Tuesday, October 23, 2012

Santa Cruz trail run

In a very rushed bout of researching hiking trails on the internet I came across what sounded like the perfect venue for a longer trail run- the Santa Cruz trek in the Cordillera Blanca of Peru. This was a mountain range that I´d been hearing about and seeing pictures from for years and I´m always curious to explore some new and exotic mountains.

Artesonraju- surely one of the most beautiful mountains in the world, as seen from the trail
The trail itself is regarded as one of the most popular in S. America, probably second only to the Inca trail near Cusco and some of the trails around Torres del Paine down in Patagonia. Hikers usually spend 3 nights/ four days covering the route which is "only" 50km, but which features some relatively high altitude with a pass at 4750 metres (15600 ft.) and never dipping below 3000 metres.

6:30am: feeling good and enjoying the views
I was feeling reasonably well acclimated after the preceeding weeks of skiing at even higher altitudes, but a little uncertain as to what sort of running shape I was in, having managed a total of only 8 hours of running in the past week and none at all in the month before that whilst I was busy skiing. I was hoping that all the skinning and bootpacks would count for something.

A foolish moment of losing the trail resulted in over an hour walking through these hellish tufts of grass
In all likelihood I realised there was a good chance this would turn into more of a "hike-o-run" in the steep sections and towards the end. However with the promise of some stunning mountain scenery and the realisation that I probably wouldn´t be in this neck of the woods in the near future I decided to go for it.

Idealic trail running for the last few kilometres to the pass- Punta Union
The crux of the trip, as is often the case in S. America it seems, turned out to be the logisitics of getting to the trailhead. I´d elected to do the trip in the "counter-clockwise" direction starting from Vaqueria and finishing in Cashapampa in order to get the climbing intensive part done early in the day when I was freshest. I knew that an early start was going to be imperative as the sun sets at around 6:30pm currently. Vaqueria was about 3 hours in a collectivo minibus from the closest town of Yungay, so taking the bus on the same day as the run wasn´t going to be an option. I knew I was going to have to spend the nigh in Vaqueria in order to get an early enough start the next day. The complication in this plan however was that there are no hostels or hotels in the tiny hamlet of Vaqueria, and as I was going to be attempting to travelling fast I couldn´t be schlepping a sleeping bag and mat with me the following day on the trail. I knew I was going to have to convince some local family to let me pay them to sleep on their floor or something.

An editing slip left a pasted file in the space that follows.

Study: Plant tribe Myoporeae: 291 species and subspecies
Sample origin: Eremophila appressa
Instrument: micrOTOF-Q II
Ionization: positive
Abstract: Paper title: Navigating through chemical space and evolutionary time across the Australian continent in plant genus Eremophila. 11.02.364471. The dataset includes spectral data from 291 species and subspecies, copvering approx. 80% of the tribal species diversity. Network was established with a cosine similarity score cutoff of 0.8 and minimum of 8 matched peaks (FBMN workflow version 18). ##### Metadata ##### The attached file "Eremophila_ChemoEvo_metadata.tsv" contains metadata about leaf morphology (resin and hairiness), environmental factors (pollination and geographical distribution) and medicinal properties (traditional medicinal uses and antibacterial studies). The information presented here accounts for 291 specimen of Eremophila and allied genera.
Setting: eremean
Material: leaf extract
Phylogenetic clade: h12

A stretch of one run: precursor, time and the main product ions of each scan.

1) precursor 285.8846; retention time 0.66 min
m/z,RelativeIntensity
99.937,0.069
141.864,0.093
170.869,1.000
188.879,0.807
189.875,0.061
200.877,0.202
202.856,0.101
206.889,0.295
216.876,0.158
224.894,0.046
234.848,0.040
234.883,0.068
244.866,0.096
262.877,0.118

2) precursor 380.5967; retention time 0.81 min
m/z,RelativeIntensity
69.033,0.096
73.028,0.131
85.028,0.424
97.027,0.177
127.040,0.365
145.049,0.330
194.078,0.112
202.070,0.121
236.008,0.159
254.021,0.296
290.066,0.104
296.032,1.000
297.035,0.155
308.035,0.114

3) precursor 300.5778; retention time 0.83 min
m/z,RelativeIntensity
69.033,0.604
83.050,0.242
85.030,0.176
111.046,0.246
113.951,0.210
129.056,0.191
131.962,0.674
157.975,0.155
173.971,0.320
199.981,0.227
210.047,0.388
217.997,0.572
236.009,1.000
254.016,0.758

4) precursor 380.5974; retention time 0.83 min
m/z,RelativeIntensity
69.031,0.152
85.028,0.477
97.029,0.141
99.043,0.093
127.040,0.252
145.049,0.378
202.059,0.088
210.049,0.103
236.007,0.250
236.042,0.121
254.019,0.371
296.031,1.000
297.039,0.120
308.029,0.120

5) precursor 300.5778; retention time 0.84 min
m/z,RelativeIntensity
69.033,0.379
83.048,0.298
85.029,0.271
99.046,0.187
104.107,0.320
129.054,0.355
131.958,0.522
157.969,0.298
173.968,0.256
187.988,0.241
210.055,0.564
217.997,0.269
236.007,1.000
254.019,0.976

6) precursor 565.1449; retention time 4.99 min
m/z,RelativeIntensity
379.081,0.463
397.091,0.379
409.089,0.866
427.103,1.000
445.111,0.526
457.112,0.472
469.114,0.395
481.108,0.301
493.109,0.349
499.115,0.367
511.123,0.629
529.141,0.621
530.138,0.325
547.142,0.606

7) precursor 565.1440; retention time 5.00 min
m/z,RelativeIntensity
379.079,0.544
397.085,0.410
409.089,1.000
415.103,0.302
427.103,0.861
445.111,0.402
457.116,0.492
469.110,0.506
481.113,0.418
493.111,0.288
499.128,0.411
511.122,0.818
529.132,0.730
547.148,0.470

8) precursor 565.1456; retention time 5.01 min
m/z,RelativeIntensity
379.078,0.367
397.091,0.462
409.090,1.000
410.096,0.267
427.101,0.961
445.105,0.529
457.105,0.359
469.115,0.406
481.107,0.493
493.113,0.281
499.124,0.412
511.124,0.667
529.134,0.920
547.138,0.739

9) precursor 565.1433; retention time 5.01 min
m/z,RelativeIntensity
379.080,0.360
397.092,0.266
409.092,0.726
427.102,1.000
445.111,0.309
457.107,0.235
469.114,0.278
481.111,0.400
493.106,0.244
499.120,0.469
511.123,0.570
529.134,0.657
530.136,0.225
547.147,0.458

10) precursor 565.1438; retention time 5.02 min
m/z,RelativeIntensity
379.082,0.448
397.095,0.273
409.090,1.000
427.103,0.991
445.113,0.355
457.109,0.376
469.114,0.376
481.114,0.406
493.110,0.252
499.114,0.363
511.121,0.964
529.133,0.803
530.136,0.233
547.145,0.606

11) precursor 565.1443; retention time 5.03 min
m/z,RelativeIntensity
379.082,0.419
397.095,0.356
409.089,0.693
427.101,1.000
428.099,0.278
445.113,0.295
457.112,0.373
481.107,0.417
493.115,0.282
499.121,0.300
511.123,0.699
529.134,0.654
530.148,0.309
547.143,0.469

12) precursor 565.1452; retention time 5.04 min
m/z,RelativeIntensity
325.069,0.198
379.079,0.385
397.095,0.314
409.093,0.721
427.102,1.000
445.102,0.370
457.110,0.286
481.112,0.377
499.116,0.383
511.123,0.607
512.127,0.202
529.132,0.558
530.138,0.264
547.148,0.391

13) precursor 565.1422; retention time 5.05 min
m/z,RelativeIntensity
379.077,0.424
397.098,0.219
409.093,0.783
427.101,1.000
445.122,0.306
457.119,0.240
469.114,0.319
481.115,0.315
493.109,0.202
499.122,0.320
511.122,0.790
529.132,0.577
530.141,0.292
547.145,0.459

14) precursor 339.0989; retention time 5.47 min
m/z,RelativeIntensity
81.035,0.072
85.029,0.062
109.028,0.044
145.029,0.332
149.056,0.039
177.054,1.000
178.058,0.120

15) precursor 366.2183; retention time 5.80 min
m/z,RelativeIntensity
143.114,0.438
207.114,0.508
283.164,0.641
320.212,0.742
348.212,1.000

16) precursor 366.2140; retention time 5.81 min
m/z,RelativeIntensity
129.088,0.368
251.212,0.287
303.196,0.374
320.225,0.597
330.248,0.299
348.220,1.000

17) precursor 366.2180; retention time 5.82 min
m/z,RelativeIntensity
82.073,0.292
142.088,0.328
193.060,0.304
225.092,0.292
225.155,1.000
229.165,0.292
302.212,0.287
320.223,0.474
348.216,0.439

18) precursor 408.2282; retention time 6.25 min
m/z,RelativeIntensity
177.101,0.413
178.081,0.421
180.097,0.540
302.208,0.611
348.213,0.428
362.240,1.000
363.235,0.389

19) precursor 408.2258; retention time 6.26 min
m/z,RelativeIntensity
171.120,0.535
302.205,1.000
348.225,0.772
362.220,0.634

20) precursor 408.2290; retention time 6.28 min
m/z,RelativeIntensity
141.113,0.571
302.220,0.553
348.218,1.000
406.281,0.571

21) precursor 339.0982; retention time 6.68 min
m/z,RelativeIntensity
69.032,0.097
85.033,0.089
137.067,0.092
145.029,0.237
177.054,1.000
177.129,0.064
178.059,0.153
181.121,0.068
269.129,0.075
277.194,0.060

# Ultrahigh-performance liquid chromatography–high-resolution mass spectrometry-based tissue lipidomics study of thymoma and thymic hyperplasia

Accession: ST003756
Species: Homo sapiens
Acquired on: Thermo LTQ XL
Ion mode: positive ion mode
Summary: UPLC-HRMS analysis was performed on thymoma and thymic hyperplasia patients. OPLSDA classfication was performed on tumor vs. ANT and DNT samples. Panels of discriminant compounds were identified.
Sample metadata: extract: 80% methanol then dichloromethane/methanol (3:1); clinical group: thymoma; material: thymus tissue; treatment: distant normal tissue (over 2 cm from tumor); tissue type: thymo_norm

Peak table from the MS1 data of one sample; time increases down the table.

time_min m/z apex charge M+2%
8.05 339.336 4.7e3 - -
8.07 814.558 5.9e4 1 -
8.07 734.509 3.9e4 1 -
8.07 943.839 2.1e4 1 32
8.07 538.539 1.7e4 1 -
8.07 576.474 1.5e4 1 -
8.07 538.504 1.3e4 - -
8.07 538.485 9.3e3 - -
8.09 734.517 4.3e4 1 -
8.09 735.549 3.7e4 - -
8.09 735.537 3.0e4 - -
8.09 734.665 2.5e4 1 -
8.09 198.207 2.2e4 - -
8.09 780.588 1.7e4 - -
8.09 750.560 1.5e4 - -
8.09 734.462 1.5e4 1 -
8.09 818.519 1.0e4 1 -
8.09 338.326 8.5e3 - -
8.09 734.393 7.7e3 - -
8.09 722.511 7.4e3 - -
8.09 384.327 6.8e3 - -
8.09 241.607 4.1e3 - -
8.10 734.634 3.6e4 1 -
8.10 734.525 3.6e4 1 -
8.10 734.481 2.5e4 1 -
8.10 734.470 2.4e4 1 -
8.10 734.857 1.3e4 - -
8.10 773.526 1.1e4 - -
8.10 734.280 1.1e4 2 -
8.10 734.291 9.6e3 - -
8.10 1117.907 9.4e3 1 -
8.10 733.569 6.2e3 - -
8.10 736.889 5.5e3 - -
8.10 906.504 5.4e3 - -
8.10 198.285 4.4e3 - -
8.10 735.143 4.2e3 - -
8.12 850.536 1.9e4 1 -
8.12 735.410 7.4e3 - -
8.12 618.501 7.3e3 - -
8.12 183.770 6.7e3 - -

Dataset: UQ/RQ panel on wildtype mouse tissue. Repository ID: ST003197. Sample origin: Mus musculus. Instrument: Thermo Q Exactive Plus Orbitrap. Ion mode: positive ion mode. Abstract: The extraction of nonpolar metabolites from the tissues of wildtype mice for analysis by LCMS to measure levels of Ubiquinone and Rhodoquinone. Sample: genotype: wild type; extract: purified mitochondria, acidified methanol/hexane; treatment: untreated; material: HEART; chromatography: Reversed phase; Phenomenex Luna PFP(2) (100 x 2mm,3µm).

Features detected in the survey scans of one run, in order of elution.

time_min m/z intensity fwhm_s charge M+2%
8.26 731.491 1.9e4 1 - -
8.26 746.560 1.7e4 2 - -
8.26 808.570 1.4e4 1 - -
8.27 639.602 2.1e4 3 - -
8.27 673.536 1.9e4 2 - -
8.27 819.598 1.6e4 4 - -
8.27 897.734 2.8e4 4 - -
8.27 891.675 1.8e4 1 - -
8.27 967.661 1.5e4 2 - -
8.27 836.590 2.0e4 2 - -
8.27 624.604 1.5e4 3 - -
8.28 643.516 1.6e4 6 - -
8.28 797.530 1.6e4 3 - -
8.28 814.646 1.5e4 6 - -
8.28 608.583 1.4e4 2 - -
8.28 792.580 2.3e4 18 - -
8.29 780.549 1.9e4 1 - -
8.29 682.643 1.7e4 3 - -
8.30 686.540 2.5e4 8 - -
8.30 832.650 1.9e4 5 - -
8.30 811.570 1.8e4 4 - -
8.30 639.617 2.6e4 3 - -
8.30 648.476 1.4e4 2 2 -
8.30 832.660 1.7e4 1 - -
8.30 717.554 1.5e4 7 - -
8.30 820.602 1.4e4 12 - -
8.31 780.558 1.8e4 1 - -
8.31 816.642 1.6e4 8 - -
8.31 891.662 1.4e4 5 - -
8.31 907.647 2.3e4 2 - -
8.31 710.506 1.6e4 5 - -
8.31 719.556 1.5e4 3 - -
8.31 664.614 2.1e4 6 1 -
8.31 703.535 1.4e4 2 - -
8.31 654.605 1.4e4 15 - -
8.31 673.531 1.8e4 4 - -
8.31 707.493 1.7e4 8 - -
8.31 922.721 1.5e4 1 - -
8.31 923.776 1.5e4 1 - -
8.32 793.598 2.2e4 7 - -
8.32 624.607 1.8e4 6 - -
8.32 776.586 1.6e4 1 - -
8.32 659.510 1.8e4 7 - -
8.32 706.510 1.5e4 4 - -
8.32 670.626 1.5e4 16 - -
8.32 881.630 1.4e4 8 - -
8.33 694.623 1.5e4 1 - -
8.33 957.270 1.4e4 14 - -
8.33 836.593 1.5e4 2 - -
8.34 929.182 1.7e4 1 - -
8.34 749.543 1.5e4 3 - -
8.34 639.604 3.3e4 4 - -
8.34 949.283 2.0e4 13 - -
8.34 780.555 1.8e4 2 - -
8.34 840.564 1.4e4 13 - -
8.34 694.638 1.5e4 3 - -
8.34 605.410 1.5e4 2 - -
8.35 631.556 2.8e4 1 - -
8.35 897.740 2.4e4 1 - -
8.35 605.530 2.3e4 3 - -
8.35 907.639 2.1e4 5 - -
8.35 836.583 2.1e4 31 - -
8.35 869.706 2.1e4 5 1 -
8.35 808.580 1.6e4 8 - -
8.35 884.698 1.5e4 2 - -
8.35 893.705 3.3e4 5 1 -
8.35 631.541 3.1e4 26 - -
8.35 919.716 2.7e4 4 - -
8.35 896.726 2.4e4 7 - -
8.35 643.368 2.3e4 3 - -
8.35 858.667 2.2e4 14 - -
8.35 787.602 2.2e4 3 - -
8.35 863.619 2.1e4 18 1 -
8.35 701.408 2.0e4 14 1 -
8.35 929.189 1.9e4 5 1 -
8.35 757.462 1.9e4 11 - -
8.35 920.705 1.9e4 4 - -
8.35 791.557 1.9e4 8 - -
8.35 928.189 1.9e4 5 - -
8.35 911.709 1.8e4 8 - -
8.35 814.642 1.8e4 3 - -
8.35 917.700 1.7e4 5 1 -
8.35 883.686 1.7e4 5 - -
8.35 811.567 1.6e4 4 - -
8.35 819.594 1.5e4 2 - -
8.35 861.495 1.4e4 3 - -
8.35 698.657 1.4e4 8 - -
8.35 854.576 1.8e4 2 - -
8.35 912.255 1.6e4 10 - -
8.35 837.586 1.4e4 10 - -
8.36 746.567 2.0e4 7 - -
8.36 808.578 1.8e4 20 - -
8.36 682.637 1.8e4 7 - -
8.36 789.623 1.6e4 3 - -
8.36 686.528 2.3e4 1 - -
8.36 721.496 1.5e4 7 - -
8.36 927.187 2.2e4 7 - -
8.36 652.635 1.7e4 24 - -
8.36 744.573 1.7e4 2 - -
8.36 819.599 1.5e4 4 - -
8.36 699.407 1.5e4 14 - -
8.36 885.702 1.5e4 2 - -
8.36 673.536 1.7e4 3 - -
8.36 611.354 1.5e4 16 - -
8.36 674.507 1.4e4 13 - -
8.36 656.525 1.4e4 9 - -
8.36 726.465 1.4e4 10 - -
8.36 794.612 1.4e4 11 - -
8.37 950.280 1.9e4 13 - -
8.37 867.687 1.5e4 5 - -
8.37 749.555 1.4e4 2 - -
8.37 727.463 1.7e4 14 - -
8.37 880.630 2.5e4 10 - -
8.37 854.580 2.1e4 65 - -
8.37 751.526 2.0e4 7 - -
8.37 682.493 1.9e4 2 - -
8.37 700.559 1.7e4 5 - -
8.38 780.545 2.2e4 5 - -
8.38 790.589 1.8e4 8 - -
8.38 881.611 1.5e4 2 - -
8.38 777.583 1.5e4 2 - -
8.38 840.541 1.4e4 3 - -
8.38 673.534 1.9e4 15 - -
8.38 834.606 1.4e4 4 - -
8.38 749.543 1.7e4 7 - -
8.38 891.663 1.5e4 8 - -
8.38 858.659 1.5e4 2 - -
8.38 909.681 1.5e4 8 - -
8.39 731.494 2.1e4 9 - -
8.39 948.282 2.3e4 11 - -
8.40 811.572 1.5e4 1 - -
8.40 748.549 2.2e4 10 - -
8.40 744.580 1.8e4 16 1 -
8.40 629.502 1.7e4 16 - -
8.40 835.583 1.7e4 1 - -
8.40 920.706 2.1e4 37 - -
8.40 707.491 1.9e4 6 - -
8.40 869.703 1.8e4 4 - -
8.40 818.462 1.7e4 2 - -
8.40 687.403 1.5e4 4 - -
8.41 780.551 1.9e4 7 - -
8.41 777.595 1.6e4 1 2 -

Finally at the pass! 30 km of downhill from here
It turned out to be quite easily achieved, during the three hour minivan ride over from Yungay (which featured some phenomenal views of Huascaran) I met a fellow on the bus who knew a lady called Clara who had a spare bed and a few blankets at her house. I spent a very relaxing evening enjoying views of the valley and eating avocado sandwiches.
View from the pass.